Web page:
Sameera Khan is a registered dietitian and physician’s assistant working with the bariatric team consisting of Dr. Gadaleta, Dr. Gellman, and Charmaine Gentles, a nurse practitioner. In September at Northwell Health’s North Shore University Hospital, Khan leaned over her laptop to prepare her presentation ahead of the bariatric surgery support group meeting. Her energy was electric as she talked quickly about the people who’ll arrive shortly. “I love what I do,” she beamed.
Khan started a Facebook group for the practice’s patients, a safe space to talk about their experiences post-surgery without the clinical stuff. The 445 members share recipes. They discuss the flavors of protein shakes to try or avoid. They vent their frustrations. They cheerlead for each other whenever someone posts about their weight loss. They talk about the “rules” of bariatric surgery including no carbonated drinks, no straws, no smoking.
When people began to arrive, Khan greeted each of them warmly by name.
“Look at you!” she said to one woman as she admired her outfit. “Did you go shopping?”
“No,” the woman replied. “This is something I couldn’t fit in before.”
“Good for you!” Khan exclaimed.
“It does feel good,” the woman said.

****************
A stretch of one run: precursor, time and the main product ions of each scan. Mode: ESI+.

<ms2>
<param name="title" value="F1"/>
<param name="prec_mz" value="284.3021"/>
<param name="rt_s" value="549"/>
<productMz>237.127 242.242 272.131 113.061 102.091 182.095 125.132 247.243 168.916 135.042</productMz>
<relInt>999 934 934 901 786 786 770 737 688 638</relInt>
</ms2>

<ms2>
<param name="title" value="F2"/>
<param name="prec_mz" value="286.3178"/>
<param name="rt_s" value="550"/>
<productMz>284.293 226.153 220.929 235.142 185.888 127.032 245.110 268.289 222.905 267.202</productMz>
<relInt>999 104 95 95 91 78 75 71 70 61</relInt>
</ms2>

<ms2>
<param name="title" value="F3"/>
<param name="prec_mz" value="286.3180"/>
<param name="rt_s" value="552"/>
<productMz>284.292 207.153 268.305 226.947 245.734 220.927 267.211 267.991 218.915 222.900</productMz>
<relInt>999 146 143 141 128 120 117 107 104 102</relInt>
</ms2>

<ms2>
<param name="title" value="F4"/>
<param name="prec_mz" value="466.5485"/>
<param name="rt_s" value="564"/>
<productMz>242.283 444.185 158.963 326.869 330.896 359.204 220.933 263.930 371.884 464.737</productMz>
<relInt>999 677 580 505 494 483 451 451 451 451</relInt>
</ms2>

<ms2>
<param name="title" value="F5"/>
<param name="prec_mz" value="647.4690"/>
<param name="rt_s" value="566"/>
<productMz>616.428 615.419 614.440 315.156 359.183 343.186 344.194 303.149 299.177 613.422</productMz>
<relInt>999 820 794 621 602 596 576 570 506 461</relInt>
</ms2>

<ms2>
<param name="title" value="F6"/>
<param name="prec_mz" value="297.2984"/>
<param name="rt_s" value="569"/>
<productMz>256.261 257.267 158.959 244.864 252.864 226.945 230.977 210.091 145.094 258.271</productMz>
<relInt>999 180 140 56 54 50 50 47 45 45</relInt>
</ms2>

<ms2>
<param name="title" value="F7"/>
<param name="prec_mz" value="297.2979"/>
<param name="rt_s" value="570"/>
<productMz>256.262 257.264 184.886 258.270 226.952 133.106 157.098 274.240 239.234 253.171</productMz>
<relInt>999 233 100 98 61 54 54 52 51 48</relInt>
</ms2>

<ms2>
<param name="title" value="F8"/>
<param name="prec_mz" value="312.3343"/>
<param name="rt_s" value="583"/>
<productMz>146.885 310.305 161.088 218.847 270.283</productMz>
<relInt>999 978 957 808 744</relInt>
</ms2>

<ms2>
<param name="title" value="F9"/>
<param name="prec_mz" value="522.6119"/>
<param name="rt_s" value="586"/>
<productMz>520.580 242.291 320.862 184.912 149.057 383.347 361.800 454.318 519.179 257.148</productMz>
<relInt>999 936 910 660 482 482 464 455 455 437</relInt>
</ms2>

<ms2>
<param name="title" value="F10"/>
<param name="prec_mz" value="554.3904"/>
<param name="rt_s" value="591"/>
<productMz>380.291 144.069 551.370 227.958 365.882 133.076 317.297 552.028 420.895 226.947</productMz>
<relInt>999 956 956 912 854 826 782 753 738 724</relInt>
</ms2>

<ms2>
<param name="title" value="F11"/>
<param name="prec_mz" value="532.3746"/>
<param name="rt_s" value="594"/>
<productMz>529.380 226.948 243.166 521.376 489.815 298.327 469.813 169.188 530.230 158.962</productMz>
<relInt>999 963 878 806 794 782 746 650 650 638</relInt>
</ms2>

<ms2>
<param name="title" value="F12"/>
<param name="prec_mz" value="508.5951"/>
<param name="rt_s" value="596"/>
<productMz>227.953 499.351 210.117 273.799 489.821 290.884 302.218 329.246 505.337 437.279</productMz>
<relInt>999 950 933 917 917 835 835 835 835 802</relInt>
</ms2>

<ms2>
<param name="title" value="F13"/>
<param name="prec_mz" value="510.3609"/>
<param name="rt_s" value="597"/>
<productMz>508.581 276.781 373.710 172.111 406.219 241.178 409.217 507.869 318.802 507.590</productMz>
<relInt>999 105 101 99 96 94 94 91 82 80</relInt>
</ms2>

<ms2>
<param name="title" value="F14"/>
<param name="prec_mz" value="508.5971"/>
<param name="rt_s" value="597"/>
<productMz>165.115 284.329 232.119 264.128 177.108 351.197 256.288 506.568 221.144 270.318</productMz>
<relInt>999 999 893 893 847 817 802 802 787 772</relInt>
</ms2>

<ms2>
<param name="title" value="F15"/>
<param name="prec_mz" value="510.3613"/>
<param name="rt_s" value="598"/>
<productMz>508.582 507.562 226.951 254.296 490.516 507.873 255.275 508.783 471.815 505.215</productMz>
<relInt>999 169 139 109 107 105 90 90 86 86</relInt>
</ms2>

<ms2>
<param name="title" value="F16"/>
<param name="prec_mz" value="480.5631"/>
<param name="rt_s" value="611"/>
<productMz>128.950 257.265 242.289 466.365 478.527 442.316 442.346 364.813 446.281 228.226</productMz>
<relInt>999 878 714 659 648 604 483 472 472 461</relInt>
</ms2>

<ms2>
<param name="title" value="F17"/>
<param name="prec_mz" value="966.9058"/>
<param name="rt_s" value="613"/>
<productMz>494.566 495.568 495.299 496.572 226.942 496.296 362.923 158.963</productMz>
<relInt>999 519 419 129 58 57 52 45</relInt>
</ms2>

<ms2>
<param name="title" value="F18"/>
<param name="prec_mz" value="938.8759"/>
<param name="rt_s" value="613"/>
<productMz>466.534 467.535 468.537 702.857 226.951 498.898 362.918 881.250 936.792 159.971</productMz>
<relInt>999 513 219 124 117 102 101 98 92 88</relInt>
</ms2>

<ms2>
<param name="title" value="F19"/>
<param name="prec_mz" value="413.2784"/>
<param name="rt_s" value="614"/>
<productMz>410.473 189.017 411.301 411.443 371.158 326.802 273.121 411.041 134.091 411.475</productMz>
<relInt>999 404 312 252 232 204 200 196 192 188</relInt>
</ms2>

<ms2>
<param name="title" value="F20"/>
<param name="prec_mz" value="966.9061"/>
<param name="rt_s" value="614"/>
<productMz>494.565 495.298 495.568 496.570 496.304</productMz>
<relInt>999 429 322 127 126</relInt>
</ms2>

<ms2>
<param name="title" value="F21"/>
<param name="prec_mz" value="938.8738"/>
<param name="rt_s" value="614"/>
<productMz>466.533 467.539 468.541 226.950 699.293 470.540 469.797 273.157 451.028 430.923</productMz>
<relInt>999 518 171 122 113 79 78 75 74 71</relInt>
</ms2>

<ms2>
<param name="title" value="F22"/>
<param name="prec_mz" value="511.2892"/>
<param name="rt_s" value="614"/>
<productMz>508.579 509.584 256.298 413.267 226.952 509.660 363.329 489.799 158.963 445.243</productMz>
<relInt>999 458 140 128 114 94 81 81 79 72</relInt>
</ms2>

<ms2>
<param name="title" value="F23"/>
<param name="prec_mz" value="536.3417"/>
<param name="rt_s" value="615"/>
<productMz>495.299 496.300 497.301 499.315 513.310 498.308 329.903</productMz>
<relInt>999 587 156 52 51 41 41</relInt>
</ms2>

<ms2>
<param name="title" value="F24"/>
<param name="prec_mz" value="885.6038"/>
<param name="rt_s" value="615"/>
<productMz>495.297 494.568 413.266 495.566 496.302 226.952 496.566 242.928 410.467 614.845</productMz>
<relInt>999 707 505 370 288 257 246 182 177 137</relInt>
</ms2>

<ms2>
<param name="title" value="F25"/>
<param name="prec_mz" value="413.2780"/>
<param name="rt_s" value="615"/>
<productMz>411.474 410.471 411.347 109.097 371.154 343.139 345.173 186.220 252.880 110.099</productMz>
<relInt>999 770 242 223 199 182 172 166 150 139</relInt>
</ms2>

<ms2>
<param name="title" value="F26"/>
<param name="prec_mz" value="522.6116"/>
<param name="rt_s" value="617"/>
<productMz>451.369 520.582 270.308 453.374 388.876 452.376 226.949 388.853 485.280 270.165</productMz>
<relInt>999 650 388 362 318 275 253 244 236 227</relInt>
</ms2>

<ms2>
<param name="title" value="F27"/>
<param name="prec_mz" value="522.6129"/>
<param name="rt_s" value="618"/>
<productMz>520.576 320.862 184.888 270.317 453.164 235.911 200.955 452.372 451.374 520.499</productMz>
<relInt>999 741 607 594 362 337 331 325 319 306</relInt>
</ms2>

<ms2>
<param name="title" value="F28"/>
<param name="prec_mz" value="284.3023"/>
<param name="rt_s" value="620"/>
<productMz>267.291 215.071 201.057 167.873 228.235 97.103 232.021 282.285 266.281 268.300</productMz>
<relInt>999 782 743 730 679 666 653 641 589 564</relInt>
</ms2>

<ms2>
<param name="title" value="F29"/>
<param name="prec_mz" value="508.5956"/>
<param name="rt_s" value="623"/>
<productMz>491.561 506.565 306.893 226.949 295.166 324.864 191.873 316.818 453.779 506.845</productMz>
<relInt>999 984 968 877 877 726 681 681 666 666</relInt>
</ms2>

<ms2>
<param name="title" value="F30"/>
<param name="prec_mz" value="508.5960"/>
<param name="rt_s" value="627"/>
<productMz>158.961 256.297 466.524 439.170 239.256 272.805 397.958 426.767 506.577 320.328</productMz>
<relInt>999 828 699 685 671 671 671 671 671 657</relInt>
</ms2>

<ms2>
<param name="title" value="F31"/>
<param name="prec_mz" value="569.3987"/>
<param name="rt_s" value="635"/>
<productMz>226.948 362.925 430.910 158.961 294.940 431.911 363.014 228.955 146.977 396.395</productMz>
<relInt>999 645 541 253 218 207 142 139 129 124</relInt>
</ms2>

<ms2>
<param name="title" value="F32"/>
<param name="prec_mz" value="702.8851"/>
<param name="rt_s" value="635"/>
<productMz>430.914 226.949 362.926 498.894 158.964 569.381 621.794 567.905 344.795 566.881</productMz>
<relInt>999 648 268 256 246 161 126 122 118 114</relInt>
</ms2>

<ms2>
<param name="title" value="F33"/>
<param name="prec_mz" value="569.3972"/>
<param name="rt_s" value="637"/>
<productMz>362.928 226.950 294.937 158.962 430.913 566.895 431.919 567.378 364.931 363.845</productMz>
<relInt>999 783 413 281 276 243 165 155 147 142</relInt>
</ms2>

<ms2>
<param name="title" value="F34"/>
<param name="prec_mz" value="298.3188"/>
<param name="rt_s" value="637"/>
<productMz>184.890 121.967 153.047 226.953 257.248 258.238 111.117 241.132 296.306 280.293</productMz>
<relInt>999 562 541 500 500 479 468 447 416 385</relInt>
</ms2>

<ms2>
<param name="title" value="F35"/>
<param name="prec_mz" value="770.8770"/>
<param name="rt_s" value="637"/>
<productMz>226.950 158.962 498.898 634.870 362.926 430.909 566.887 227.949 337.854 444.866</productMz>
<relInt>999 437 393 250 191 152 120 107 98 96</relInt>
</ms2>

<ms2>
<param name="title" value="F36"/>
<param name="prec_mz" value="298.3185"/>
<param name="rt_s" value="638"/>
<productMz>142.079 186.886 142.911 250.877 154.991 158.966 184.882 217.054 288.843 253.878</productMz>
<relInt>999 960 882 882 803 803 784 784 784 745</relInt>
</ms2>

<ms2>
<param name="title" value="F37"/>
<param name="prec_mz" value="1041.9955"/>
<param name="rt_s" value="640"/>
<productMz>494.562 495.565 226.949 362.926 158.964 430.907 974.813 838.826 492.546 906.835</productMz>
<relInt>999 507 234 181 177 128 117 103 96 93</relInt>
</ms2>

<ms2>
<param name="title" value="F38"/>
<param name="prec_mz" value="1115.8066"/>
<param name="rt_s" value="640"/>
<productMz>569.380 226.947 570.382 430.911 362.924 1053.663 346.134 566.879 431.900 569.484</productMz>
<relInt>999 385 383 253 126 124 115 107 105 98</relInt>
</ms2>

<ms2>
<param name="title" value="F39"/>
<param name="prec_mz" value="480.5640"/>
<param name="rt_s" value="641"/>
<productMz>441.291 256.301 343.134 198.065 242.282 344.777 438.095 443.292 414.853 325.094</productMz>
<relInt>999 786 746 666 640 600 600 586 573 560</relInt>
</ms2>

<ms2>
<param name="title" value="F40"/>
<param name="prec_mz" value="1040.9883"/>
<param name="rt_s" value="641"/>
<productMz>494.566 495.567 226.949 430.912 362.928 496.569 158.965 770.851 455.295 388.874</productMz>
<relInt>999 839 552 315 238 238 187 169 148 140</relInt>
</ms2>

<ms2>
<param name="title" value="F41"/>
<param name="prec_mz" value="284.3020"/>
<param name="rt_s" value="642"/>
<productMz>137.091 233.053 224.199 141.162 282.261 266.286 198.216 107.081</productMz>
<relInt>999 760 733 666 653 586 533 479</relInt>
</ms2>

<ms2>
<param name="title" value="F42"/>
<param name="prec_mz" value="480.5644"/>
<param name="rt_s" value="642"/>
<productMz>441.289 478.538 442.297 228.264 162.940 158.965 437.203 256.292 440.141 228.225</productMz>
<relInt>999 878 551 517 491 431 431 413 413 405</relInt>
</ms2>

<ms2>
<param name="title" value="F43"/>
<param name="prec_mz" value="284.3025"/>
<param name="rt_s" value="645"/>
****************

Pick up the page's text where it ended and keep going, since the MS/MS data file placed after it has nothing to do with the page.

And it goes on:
The attendees greeted each other with hugs, kisses and comments like “Look at this skinny girl!” Some attendees were just a few weeks out from surgery while others were 10 years post-op.
Eighteen people took every seat at the conference room table. That night, Khan wanted to talk to them about “speed bumps” they encountered after surgery. More than one person talked about “grazing,” or snacking just to snack. Others were disappointed by how slowly the weight was coming off, while their siblings ate junk food and lost weight seemingly without effort.
“This is an absolute lifestyle change,” Khan said. “Sometimes the entire family has to adapt the surgery patient’s new lifestyle.”
Surgery wasn’t magic, she said, and support of loved ones and friends was a big factor in success.
To those who don’t know much about it, bariatric surgery is often deemed “the easy way out,” but the path to surgery is anything but. Most people seeking surgery have to endure a battery of medical exams and a psychological evaluation. They must demonstrate that they can lose weight on their own. Heavier people might have to lose a substantial amount of weight just to be physically strong enough to endure the surgery itself, a seeming contradiction since the inability to lose weight on their own is often why they seek bariatric surgery in the first place.
Even after surgery, patients will have to alter the way they eat for the rest of their lives. Temporary hair loss post-surgery is common, often due to hypothyroidism or low levels of protein and iron. Familiar foods may suddenly smell or taste bad, including water. Acid reflux and bad breath are also fairly common due to dehydration, ketosis, or food remaining too long in the new, small pouch made from the stomach.
“Easy way out? That’s the most ridiculous thing in the world,” says Dr. Gellman.